from Reporter’s Note Book by Duffy Jennings.
When November arrived in San Francisco in 1978, balmy fall weather lingered at first, teasing an extended Indian summer even as snow blanketed the High Sierra. It reached seventy-five degrees in San Francisco on election day, November 7. But temperatures dropped rapidly in the days after the polls closed. It wasn’t just the weather that changed. Foreboding developments were already in the wind. By the time the month gave way to December, the city would be altered forever.
By then I had been a reporter at the San Francisco Chronicle for close to nine years. At thirty-one, I thought I was at the peak of my career, to the point where I had my eye on the city editor’s chair. I’d covered parts of the Zodiac and Zebra serial murders, the Patty Hearst kidnapping, the Golden Dragon Restaurant massacre, and other major stories. I loved my work. Newspapers were the kings of news in a pre-digital world. People got most of their news from the daily paper, either delivered to their front door or picked up at a corner news stand.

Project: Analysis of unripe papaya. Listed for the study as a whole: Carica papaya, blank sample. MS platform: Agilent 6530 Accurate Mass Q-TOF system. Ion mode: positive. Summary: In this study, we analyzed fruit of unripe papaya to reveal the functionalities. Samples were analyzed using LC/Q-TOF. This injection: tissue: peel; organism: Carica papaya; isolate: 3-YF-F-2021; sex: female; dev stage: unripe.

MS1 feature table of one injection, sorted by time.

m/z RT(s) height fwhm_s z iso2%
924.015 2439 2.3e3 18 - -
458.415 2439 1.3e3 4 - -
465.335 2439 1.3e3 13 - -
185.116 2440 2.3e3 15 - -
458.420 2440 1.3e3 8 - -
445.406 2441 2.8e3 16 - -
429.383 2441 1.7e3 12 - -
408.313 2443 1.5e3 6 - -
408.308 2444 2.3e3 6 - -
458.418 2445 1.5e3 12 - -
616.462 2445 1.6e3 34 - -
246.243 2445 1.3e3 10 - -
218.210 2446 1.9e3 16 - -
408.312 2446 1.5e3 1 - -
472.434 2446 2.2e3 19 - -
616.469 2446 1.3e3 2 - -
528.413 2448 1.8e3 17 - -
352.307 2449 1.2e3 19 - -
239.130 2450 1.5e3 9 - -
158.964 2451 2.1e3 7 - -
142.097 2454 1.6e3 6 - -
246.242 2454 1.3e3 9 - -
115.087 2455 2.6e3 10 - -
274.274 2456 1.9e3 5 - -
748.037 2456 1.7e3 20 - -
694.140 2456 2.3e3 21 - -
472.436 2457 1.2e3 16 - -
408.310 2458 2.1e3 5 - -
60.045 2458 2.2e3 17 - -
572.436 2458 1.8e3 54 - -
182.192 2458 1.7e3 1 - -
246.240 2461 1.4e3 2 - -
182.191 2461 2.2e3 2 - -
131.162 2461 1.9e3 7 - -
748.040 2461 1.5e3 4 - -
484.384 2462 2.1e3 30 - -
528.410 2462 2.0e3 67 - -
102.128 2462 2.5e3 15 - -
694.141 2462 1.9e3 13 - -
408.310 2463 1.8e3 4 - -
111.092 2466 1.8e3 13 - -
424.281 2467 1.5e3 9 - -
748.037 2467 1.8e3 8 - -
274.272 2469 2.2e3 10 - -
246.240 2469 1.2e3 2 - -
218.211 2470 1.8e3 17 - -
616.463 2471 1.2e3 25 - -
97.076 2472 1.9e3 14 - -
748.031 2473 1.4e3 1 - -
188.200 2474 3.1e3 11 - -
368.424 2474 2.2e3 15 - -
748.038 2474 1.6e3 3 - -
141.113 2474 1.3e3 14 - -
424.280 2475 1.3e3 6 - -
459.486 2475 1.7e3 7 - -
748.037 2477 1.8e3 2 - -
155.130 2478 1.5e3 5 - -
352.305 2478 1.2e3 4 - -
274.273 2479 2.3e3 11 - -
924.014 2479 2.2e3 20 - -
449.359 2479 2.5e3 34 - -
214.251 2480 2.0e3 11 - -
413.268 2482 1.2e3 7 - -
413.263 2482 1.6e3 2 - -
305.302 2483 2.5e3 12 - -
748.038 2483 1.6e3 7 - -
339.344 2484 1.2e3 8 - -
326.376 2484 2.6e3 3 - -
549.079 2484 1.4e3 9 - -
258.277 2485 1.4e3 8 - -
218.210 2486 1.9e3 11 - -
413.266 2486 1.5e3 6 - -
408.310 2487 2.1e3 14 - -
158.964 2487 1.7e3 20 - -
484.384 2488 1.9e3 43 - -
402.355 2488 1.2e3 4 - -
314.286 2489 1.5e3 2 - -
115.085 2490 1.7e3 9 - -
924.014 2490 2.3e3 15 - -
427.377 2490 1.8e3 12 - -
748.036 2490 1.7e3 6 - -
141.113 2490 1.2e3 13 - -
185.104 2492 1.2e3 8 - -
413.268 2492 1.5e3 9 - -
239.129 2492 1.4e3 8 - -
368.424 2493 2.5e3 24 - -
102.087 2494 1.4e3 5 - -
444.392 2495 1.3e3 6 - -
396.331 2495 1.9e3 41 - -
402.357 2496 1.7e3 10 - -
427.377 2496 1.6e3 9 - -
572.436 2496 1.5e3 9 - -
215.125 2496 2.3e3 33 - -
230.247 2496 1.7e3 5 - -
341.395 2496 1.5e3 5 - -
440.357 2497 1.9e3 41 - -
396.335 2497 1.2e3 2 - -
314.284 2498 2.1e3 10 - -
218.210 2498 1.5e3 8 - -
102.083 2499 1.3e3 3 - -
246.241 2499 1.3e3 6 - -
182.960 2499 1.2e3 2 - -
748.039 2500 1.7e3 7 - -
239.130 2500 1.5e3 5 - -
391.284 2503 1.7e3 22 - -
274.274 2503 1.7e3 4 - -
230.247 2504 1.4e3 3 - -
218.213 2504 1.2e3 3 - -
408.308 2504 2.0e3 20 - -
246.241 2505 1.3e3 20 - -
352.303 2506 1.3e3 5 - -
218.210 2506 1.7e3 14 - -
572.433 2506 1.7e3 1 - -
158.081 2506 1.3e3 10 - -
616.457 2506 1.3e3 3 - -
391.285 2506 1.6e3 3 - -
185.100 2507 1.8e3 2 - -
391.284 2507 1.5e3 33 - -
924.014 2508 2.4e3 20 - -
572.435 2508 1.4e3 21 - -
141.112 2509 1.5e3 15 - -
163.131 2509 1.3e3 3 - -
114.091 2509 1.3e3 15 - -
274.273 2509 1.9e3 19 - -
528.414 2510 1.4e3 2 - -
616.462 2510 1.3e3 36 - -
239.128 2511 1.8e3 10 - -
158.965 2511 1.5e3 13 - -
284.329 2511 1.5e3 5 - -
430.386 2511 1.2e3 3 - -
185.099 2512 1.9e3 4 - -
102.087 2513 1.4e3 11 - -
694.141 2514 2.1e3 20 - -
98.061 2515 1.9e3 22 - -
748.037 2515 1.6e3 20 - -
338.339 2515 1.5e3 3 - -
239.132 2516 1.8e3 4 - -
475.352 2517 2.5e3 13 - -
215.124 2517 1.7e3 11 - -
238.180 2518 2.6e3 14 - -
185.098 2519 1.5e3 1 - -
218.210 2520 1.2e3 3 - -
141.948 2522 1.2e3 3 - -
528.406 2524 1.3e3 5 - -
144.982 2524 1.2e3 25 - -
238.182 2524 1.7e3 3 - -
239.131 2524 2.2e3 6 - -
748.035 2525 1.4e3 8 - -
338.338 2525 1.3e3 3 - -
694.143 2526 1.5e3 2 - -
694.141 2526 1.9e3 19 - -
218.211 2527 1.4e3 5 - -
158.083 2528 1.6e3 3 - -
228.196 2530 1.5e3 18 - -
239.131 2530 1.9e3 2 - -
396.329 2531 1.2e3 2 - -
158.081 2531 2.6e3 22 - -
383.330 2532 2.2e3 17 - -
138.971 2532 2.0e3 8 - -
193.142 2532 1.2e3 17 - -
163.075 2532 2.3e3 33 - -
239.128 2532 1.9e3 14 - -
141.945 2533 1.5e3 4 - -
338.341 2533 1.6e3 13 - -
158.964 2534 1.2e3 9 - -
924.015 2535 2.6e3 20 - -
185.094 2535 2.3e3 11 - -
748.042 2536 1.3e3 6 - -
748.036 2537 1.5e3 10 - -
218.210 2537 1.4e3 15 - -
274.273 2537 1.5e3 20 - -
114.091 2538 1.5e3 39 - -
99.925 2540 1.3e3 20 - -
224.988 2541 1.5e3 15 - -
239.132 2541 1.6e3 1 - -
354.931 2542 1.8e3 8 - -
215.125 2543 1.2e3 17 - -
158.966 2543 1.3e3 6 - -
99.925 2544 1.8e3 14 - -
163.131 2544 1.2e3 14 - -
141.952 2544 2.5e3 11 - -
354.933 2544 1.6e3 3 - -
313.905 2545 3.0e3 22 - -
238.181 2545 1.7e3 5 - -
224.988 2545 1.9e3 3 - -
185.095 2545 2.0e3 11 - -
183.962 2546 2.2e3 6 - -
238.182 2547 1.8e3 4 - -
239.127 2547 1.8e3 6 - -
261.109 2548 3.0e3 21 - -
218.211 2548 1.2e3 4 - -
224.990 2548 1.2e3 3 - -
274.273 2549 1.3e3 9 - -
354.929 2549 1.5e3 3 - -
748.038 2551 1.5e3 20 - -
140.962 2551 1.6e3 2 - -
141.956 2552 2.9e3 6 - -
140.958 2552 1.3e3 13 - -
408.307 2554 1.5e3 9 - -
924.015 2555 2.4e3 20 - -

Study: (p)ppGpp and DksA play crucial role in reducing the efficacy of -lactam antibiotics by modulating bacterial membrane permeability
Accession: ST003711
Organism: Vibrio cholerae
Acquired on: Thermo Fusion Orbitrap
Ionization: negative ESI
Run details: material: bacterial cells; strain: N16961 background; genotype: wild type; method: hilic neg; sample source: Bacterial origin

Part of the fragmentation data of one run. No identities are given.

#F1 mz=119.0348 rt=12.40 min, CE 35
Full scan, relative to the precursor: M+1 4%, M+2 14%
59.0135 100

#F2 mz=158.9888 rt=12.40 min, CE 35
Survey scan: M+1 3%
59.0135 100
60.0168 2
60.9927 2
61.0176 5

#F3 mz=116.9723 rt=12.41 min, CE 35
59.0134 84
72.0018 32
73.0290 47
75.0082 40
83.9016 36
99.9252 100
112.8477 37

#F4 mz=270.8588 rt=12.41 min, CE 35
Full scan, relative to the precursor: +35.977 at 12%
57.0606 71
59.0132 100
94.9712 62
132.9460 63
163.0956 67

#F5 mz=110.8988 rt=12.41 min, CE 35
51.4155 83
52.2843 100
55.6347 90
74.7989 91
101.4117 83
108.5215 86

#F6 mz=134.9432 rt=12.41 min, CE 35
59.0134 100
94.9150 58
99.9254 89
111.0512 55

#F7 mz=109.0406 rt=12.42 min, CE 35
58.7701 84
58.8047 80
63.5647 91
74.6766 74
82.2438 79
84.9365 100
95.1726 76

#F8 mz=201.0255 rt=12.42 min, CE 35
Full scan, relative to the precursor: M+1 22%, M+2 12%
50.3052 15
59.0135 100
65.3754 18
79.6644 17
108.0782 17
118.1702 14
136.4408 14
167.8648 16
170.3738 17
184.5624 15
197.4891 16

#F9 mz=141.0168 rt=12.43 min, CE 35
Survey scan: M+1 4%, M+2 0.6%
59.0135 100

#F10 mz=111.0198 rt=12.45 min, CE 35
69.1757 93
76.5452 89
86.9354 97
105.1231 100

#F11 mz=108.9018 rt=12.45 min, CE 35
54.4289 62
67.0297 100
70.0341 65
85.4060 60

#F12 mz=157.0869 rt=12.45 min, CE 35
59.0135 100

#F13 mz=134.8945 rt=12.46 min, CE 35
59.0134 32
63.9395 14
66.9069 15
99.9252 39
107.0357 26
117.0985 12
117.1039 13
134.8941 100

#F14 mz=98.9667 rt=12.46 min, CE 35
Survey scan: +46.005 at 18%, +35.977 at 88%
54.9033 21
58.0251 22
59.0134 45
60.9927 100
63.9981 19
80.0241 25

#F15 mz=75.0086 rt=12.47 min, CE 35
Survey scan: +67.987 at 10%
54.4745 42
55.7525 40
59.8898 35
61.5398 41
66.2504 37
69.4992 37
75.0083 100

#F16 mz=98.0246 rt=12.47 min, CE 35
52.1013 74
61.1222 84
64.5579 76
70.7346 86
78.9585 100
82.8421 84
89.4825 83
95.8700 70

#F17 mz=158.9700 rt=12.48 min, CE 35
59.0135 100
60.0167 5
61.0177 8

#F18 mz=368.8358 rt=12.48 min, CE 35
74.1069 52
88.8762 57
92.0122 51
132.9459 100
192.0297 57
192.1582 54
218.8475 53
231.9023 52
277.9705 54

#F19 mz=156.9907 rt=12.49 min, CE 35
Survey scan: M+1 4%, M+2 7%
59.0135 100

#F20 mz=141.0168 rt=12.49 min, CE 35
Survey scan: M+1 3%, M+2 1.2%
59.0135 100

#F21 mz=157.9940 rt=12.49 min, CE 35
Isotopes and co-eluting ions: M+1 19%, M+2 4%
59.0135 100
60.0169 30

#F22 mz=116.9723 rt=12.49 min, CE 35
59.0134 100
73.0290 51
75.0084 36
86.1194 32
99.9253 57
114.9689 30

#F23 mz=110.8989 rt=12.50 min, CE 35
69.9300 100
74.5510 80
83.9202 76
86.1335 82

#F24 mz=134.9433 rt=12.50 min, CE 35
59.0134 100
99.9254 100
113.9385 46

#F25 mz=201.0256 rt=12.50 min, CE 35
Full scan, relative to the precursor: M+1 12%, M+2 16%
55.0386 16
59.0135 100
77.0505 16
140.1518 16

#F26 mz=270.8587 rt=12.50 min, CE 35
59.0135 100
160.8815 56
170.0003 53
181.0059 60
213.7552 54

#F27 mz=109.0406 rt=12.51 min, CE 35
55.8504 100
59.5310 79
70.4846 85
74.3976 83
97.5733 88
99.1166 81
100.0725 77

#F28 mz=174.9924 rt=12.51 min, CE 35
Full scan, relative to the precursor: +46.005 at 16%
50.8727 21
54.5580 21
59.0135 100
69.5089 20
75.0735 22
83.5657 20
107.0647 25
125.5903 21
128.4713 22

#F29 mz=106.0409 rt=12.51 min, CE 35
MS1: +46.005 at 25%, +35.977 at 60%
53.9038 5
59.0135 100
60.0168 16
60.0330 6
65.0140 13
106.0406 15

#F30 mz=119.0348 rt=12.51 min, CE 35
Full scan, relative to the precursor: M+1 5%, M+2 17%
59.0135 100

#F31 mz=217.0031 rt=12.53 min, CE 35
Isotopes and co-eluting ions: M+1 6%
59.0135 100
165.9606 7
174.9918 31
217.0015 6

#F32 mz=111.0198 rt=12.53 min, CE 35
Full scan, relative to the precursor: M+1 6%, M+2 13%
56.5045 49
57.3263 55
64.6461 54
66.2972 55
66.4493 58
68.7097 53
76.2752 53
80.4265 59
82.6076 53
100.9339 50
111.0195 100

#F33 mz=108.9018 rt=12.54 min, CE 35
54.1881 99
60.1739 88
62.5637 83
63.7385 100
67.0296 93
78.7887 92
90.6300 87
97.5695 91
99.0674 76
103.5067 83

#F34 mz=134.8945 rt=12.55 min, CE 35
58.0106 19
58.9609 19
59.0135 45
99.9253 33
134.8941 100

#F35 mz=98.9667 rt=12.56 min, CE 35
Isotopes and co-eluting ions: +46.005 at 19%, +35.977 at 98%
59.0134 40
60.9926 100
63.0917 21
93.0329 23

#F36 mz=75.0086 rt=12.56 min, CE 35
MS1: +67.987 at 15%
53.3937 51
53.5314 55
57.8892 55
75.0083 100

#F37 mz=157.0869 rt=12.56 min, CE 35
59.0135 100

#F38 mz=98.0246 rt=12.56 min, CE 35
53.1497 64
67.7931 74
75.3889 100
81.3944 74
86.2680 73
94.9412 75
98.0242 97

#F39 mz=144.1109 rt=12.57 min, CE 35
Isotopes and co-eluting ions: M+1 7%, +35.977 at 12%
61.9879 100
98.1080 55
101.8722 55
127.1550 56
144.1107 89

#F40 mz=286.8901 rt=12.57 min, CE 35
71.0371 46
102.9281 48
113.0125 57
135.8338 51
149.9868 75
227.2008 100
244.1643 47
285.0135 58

On election day, November 7, San Mateo Congressman Leo Ryan announced he would visit the Peoples Temple agricultural commune in Guyana, South America, dubbed “Jonestown.” He planned the trip to investigate complaints that its leader, the Reverend Jim Jones, was keeping a number of Jonestown’s nearly one thousand residents, most of them from the Bay Area, there against their will. “I intend to stay down there as long as it takes to find out what is going on,” said Ryan.
Three days after the election, thirty-two-year-old city supervisor Dan White resigned, ten months into his term, citing financial and personal pressures.
November was only ten days old, but both story lines—the Ryan trip to Jonestown and the White resignation—were on a collision course for an explosive end to the month.
© 2019 by Duffy Jennings. All Rights Reserved.
November was only ten days old, but both story lines—the Ryan trip to Jonestown and the White resignation—were on a collision course for an explosive end.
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